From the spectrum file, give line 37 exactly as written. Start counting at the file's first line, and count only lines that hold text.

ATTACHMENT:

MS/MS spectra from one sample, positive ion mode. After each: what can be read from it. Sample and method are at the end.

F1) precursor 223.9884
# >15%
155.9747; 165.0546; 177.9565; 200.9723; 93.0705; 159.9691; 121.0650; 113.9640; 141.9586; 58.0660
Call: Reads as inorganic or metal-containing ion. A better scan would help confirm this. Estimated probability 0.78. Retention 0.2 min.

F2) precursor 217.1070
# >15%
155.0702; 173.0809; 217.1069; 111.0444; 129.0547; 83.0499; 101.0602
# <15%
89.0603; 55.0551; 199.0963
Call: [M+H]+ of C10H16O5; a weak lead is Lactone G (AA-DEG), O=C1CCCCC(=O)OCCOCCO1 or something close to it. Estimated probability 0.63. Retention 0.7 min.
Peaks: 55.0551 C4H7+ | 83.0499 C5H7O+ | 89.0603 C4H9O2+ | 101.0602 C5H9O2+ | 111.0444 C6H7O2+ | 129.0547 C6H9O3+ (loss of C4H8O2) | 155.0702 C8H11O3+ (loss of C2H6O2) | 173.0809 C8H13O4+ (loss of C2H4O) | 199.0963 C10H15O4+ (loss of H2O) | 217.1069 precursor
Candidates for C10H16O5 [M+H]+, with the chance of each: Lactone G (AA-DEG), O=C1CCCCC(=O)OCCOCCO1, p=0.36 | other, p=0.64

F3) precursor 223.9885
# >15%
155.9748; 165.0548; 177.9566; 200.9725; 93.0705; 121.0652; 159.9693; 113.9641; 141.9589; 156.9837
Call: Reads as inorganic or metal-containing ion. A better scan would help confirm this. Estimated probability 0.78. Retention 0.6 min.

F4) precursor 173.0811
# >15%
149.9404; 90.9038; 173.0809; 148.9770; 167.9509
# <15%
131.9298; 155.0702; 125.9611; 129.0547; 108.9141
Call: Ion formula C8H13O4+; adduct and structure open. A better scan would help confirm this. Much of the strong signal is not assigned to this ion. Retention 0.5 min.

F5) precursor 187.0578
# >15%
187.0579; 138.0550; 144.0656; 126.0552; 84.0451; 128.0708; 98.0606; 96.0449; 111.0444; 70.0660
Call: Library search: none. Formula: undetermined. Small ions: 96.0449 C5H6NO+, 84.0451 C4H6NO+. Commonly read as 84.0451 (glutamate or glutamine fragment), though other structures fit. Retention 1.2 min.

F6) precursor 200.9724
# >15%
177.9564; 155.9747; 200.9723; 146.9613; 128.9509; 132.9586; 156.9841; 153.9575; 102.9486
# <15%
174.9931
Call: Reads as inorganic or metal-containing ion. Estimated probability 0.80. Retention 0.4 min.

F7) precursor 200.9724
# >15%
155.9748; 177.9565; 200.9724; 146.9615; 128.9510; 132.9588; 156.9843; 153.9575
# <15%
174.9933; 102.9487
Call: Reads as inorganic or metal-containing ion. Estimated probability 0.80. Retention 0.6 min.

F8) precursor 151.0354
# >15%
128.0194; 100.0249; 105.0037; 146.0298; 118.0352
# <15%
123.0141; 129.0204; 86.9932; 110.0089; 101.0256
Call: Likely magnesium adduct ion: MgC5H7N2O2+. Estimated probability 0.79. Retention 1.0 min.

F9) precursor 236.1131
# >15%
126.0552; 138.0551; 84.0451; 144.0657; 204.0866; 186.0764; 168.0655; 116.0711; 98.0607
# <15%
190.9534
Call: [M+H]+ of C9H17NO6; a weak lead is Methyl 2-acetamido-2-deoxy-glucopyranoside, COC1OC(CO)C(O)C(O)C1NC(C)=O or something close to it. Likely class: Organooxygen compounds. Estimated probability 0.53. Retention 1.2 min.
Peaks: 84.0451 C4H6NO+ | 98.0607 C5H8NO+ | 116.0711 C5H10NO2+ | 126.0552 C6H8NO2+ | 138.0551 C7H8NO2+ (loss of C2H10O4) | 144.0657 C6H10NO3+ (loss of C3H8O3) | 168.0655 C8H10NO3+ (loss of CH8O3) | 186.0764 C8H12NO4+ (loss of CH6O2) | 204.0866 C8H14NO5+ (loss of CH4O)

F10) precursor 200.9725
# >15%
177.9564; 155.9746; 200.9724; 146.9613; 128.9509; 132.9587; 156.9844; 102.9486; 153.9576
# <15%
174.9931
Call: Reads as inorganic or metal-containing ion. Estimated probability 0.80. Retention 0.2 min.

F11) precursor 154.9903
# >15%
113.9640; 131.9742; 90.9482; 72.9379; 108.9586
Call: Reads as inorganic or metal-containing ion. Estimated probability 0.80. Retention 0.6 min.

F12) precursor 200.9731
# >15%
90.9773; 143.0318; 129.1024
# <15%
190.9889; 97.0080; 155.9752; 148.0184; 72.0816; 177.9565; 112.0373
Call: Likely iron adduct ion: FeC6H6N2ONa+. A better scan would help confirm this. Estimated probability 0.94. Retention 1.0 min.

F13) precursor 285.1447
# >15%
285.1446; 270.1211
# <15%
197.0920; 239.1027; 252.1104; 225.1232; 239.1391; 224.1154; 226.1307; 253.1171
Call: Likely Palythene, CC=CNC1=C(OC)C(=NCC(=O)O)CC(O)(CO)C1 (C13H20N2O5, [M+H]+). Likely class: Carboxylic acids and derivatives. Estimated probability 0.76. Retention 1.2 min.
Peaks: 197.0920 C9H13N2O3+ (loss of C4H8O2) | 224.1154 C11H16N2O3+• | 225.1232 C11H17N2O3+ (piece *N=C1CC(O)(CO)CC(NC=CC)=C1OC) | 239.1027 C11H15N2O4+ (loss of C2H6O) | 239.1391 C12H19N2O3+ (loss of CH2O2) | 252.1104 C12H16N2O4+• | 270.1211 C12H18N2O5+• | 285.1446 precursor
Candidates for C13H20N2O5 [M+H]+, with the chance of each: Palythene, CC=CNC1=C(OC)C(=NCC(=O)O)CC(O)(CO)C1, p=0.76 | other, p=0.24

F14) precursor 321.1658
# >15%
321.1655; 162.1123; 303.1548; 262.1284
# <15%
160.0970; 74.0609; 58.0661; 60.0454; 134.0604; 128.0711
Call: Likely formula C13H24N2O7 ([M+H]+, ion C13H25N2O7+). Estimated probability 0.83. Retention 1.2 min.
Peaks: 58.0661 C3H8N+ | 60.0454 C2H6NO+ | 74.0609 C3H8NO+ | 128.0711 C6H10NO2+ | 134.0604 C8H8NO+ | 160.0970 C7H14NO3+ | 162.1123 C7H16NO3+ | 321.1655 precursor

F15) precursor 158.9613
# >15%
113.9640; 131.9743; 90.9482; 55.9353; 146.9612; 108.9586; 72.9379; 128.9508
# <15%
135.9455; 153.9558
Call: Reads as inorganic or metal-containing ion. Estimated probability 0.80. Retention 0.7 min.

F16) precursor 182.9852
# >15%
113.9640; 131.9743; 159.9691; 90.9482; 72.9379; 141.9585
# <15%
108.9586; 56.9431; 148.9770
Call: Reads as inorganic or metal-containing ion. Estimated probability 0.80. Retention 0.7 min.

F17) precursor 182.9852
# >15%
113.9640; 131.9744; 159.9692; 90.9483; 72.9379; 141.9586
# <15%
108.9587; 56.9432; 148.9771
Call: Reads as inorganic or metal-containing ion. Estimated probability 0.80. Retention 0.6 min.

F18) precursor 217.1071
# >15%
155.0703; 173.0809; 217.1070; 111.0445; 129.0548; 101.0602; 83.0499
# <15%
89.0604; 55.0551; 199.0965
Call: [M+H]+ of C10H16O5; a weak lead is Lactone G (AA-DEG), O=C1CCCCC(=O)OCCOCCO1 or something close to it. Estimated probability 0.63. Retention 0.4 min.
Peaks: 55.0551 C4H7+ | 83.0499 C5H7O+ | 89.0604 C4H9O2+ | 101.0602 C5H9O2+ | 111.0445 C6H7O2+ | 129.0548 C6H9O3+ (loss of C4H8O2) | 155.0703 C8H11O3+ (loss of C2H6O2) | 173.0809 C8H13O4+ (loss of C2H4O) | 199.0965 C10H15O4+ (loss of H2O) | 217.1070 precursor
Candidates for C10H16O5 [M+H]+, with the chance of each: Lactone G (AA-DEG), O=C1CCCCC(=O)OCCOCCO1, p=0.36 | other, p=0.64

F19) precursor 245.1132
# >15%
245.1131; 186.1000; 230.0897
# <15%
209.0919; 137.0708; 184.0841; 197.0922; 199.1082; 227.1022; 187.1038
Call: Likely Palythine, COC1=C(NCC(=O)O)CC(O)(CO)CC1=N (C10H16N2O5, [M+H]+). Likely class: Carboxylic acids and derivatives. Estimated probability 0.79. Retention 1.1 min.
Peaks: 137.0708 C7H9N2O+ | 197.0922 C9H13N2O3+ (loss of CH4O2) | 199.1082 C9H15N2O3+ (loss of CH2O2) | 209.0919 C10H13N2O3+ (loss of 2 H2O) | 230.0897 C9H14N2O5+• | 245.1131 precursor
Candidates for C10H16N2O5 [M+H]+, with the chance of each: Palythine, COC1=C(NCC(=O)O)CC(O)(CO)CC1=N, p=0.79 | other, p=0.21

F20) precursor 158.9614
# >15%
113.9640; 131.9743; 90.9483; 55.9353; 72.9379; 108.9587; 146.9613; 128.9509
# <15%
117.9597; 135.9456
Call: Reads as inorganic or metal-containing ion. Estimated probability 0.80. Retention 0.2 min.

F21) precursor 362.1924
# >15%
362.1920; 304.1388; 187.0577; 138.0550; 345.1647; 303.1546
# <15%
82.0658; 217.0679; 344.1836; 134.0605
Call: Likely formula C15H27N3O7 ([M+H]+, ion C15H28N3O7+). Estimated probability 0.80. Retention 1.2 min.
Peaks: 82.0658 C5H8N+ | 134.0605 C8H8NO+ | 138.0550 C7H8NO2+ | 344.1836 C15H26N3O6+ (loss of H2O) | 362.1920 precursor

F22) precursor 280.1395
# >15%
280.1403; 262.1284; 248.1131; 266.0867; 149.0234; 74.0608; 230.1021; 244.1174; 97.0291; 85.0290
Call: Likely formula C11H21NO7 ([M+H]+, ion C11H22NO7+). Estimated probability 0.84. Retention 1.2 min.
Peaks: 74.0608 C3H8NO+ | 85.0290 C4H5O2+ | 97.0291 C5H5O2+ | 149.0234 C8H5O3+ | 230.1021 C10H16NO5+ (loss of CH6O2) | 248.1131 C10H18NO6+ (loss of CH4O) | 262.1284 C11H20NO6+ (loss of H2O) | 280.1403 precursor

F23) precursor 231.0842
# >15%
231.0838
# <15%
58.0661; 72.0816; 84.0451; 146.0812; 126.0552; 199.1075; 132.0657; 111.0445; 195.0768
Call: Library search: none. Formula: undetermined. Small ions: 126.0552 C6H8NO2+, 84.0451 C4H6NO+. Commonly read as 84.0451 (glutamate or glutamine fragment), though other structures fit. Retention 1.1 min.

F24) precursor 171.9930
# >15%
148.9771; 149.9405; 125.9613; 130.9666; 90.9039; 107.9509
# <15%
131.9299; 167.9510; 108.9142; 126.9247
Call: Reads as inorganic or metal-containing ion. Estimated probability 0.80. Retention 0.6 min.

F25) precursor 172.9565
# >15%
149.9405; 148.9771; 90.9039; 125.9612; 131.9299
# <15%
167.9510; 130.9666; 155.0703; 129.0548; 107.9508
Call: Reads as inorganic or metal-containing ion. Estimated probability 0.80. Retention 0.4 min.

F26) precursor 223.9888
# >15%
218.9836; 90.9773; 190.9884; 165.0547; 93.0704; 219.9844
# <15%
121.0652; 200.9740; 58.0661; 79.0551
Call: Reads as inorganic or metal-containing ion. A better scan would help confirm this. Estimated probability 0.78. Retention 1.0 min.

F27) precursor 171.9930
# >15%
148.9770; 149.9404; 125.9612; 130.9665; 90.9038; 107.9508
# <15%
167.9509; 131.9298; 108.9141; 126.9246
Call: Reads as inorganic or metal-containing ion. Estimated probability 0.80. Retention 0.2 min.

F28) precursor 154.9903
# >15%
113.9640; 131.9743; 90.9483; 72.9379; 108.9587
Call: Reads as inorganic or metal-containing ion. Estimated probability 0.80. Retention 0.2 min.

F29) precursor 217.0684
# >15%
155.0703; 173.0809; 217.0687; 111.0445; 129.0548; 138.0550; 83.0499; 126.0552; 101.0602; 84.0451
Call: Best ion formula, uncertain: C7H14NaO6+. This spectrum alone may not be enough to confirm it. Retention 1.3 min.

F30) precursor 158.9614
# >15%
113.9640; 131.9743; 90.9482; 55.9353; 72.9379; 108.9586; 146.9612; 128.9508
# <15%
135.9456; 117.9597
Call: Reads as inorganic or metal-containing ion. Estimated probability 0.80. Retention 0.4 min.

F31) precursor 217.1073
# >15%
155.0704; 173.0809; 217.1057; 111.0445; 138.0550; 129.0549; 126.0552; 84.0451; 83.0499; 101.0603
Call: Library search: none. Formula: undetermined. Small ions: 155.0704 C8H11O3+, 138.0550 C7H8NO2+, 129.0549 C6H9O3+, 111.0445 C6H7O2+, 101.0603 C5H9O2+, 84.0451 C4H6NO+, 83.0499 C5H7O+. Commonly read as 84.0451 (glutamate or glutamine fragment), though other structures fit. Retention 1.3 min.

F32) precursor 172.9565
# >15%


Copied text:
# <15%